Cell phone jamming

Saw this interesting article on cellphone jamming last week and have been pondering the implications of it.

Purchased for about $2,000 each, they can be turned on by remote control and emit low-level radio frequencies that thwart cell phone signals within a 100-foot radius.

Users get a “no service” or “signal not available” message on their cell phones.

Although Mexico has no law against the devices, the private use of cell phone blockers is illegal in the United States and most Western countries.

But the tide is turning.

Japan allows public places such as theaters and concert halls to install jammers, provided they obtain a government-issued license. And last week, France’s industry minister approved a decision to let cinemas, concert halls and theaters install them — as long as provisions are in place so emergency calls can still be made.

Canada had considered allowing blocking in similar situations. But Industry Canada, which regulates the country’s telecommunications, decided against it, saying the devices could infringe on personal freedom and affect public safety by crippling communication with law enforcement and security agencies.

Officials at Netline, which sold its first jammer in 1998, say they are selling thousands of jammers a year and have expanded their business throughout the world.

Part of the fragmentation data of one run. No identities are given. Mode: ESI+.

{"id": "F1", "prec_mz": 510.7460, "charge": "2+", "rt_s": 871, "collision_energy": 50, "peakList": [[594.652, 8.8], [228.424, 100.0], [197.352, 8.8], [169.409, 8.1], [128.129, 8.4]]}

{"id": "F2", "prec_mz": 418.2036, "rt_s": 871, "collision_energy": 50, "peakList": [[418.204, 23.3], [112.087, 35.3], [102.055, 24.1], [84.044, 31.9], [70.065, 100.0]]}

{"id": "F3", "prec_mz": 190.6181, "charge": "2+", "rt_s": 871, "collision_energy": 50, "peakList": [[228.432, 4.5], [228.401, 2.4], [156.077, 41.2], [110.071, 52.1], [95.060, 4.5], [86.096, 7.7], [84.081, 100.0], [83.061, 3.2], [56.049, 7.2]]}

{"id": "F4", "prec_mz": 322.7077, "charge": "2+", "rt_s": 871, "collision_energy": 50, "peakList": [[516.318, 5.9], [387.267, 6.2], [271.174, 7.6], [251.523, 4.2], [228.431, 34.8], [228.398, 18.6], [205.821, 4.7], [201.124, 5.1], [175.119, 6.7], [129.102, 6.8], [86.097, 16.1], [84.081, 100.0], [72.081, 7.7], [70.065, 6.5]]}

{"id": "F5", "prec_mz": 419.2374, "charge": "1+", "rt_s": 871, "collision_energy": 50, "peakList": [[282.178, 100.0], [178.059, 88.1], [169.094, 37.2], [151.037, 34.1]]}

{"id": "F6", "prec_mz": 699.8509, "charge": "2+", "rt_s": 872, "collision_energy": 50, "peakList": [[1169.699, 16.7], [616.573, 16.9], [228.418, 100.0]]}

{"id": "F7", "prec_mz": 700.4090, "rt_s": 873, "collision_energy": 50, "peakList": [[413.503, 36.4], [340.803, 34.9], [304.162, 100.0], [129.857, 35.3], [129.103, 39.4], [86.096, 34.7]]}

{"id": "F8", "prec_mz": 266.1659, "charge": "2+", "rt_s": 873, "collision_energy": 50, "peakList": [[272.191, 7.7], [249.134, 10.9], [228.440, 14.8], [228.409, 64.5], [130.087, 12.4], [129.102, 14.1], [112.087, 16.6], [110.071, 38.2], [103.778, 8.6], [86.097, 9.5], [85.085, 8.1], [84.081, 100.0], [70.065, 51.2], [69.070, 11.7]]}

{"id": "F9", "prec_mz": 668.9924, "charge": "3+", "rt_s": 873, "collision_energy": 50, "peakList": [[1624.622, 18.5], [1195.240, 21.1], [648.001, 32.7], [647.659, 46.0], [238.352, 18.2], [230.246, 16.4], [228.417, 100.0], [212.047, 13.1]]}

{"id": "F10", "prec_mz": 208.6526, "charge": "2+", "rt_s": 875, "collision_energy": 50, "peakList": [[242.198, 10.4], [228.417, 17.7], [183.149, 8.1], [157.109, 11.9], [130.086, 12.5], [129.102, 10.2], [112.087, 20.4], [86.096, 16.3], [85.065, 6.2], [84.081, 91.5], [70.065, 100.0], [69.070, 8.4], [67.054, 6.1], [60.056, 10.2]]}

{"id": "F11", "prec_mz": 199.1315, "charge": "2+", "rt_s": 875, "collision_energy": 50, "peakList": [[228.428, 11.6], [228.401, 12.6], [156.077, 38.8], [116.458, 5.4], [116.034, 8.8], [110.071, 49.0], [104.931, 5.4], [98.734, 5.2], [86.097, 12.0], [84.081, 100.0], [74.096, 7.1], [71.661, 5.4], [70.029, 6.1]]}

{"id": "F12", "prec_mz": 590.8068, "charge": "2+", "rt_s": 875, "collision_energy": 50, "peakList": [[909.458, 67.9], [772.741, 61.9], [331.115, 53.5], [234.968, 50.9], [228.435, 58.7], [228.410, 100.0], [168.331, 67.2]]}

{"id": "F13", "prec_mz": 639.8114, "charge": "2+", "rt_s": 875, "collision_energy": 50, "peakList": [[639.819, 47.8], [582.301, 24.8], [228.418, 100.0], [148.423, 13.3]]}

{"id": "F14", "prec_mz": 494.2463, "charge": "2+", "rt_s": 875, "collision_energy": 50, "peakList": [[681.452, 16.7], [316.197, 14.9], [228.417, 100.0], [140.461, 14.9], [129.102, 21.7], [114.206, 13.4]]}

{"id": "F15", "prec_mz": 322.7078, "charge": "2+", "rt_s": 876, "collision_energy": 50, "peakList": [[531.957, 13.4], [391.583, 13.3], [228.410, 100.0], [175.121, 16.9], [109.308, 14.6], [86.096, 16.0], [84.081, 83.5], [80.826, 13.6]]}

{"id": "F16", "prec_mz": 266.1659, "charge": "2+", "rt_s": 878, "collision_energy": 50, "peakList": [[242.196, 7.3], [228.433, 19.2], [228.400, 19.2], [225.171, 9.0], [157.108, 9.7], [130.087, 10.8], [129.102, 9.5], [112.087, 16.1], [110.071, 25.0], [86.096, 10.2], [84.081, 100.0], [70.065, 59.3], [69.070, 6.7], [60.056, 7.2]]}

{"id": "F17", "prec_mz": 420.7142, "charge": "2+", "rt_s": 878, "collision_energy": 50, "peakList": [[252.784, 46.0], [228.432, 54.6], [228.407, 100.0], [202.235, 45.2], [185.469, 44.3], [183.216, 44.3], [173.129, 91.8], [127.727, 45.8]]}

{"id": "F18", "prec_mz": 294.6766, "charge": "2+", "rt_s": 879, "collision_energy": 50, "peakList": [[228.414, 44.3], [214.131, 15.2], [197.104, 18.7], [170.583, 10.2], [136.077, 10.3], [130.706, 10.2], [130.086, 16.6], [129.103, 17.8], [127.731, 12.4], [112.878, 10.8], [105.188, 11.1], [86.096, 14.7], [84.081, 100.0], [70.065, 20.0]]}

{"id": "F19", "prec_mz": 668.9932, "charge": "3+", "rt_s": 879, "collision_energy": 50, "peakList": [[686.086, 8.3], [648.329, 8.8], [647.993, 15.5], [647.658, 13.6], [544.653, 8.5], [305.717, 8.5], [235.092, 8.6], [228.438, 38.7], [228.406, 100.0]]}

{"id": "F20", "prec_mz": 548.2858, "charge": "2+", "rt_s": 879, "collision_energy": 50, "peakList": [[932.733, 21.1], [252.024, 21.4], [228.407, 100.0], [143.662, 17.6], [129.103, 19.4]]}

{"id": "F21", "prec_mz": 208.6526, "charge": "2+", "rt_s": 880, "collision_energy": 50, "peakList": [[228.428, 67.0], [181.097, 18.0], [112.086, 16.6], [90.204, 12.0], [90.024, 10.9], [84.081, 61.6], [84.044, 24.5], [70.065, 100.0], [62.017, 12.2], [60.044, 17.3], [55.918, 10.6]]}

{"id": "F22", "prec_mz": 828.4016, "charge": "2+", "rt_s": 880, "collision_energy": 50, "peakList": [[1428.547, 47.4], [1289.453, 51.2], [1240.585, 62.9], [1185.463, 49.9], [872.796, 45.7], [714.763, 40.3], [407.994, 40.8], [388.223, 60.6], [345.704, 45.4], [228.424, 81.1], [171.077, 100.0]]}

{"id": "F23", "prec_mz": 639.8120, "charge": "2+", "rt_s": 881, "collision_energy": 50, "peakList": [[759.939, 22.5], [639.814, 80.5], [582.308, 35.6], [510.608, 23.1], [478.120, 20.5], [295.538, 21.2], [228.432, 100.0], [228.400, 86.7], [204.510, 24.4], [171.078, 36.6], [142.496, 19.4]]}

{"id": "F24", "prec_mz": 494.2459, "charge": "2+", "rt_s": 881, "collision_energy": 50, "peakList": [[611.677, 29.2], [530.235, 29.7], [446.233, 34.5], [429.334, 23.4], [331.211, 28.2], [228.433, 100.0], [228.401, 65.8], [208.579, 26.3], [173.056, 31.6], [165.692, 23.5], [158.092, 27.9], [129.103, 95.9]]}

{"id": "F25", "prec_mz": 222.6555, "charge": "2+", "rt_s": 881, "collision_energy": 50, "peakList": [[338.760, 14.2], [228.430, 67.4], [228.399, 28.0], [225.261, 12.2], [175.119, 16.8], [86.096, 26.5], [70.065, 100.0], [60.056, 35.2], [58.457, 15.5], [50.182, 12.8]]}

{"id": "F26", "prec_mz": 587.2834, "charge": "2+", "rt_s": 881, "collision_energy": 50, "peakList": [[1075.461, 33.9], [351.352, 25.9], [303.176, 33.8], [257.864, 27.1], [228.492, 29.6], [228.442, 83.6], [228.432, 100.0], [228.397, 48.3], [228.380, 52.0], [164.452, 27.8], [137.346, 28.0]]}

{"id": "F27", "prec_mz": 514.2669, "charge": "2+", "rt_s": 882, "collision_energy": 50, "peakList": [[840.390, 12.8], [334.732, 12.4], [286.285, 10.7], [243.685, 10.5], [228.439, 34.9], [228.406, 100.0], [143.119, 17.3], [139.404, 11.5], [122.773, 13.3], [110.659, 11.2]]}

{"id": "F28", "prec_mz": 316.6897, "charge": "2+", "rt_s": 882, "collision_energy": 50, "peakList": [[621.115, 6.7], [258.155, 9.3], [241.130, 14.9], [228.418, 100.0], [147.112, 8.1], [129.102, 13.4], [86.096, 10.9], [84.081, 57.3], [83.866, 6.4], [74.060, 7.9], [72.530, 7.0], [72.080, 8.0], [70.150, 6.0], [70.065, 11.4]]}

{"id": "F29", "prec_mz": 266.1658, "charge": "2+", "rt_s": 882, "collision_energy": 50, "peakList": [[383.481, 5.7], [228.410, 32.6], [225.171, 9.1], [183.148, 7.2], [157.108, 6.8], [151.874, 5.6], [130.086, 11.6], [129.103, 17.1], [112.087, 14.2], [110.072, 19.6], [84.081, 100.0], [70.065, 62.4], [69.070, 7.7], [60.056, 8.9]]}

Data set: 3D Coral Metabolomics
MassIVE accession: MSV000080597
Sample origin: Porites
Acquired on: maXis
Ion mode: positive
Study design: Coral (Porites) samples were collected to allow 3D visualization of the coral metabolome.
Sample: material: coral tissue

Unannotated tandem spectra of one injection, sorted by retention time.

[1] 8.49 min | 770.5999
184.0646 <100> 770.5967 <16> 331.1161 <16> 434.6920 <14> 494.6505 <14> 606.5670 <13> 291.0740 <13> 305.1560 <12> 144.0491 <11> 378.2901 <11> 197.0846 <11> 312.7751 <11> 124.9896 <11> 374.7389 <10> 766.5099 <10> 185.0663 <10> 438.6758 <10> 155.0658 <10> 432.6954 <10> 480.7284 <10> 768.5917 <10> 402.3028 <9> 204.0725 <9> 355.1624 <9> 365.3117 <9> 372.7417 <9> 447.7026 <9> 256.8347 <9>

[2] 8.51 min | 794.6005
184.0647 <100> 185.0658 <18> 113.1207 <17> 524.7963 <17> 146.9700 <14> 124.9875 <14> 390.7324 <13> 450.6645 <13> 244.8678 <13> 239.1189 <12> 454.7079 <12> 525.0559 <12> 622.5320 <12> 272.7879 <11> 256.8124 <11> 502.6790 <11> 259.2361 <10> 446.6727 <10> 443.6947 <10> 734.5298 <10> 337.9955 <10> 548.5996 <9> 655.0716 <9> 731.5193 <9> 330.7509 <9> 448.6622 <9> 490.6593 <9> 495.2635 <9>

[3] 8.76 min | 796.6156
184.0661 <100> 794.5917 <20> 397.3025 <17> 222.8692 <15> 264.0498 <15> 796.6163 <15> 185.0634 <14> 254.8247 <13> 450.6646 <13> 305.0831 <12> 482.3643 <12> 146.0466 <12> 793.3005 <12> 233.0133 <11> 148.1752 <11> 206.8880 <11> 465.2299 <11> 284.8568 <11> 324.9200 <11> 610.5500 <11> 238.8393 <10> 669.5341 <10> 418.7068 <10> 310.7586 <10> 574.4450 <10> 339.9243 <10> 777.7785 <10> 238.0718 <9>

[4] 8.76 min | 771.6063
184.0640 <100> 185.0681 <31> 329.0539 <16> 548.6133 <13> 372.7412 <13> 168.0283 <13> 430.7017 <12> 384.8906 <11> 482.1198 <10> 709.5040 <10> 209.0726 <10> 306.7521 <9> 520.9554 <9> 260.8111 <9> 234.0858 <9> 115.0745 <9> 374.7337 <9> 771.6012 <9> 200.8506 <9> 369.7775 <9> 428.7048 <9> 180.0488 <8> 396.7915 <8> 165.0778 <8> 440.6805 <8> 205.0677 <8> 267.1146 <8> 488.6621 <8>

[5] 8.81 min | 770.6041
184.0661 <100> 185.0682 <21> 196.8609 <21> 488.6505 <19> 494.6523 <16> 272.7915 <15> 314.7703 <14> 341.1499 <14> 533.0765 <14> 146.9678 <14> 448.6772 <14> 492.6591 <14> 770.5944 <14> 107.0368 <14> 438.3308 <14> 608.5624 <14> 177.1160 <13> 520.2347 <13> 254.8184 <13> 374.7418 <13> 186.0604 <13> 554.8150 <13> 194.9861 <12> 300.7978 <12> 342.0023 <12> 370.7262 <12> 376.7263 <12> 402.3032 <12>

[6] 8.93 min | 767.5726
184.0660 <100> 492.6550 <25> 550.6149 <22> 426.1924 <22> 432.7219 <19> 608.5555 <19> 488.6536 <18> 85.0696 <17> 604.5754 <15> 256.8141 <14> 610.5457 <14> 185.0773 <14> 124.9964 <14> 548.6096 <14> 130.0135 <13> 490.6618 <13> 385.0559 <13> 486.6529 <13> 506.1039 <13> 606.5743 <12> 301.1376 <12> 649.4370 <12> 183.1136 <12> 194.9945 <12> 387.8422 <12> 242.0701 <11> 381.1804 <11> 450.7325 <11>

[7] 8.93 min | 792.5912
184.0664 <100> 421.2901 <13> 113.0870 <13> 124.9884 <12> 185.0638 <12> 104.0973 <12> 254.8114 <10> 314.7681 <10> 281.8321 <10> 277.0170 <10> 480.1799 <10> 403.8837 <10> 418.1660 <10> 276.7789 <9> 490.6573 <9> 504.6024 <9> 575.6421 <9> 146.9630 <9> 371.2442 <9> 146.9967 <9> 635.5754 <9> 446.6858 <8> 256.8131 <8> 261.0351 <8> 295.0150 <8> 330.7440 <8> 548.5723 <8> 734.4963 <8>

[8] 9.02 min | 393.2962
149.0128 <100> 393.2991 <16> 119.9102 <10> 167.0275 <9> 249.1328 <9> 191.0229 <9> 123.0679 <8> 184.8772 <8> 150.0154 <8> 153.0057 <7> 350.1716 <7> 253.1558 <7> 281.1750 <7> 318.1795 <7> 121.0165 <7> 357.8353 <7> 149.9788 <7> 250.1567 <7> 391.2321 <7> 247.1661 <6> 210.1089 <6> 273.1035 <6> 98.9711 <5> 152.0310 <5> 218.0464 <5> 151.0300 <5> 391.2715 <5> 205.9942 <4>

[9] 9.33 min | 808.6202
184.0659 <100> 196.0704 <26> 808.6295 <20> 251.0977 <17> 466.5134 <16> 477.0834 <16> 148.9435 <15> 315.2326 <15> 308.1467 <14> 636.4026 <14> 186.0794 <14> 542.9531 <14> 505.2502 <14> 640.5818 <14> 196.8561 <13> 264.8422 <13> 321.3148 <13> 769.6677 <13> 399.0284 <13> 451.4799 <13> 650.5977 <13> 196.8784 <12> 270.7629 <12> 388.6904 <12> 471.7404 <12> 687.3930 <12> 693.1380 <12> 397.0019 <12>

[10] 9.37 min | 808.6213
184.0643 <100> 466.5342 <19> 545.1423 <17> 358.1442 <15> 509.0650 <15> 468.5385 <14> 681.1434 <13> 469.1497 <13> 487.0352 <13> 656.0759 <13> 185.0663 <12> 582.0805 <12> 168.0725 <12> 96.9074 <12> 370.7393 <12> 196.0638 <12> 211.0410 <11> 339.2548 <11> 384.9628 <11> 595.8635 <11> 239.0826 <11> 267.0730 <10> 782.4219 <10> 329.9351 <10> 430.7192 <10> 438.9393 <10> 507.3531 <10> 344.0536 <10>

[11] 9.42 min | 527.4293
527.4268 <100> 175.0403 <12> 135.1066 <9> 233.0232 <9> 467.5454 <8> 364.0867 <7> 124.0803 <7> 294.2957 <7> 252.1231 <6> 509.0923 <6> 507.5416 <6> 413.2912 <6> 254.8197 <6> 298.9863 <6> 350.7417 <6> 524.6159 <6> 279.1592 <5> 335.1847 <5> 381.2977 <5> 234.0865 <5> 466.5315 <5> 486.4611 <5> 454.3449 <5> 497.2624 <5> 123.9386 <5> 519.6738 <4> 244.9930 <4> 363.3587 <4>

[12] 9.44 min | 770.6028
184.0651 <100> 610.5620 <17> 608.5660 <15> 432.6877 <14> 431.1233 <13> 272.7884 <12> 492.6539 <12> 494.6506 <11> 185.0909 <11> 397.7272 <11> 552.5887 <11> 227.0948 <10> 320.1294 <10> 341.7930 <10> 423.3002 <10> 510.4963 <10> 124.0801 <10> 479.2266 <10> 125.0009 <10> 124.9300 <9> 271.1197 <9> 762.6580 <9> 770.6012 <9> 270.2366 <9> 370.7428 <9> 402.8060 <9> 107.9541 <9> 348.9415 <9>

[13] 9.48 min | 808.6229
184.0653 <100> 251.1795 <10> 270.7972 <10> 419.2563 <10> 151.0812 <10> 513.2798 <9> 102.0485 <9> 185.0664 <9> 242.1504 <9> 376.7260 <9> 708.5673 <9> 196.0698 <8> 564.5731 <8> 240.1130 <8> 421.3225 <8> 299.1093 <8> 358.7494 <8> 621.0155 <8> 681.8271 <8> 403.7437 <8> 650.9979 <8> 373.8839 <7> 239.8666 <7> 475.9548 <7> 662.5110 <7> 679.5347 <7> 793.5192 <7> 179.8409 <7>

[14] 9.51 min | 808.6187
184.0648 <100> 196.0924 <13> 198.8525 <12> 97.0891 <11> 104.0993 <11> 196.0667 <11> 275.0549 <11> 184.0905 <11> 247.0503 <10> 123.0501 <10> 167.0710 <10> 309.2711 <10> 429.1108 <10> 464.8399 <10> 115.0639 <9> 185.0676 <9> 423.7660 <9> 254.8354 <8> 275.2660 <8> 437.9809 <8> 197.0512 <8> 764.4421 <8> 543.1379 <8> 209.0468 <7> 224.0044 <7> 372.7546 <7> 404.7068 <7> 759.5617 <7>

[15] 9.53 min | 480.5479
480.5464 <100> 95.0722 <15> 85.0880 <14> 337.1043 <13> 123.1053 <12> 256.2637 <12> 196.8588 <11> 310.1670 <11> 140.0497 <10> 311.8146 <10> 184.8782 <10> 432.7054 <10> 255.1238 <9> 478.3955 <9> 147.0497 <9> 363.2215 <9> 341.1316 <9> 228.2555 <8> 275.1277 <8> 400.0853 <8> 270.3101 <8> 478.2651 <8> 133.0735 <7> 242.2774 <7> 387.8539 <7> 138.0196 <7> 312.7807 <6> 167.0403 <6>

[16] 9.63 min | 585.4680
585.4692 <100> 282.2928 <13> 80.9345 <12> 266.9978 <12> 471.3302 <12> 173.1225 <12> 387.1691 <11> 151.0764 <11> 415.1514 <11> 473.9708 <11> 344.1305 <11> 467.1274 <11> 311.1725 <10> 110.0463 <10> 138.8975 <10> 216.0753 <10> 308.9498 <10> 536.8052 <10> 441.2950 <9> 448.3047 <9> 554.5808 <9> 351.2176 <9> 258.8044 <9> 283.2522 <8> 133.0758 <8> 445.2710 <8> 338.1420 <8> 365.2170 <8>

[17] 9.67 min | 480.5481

They’re far from the only manufacturers. The devices are sold the world over, with dozens of suppliers selling them on the Internet.

It’s certainly satisfying to contemplate the prospect of going to church or a movie and not have to worry about an obnoxious ringtone suddenly emanating from the person sitting next to you. I think, though, there’s a good reason for the general ban in the US. The nuisance potential of a cellphone jammer is pretty high. Imagine a candidate’s campaign headquarters, set up in a little strip center somewhere, and the business next door decides to install a jammer for himself. These things have a range of 100 feet, so now none of Candidate Smith’s campaign workers can get a signal. Do they have any recourse? What if they suspect it’s a dirty trick? I’d hate to be the judge for that lawsuit. You could build in exceptions for churches or theaters or whatnot, but then what happens when someone releases a jammer with a range of 500 feet? The law always lags behind new technologies.

Anyway. I’m actually a bit surprised that there hasn’t been some kind of clamor to allow jammers in the US. It’ll be spirited when it happens, that’s for sure.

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8 Responses to Cell phone jamming

  1. Patrick says:

    Typically speaking folks who work for Democratic campaigns are better at employing technology to their advantage than Republicans. No doubt part of this is due to the Republican social conservative base’s Luddite-like disdain for science and apprehension over the details of technology.

    It is the broader liberal notion of fairness and winning on the merit of your ideas as opposed to the conservative notion of winning at any cost through any means necessary that causes problems. Witness the recent attention to the Republican phone-jamming of Senate candidate Jean Shaheen’s GOTV effort in 2002. Phone jamming is technologically trivial and it’s a tribute to the ignorance and arrogance of the company that did the jamming that they got caught.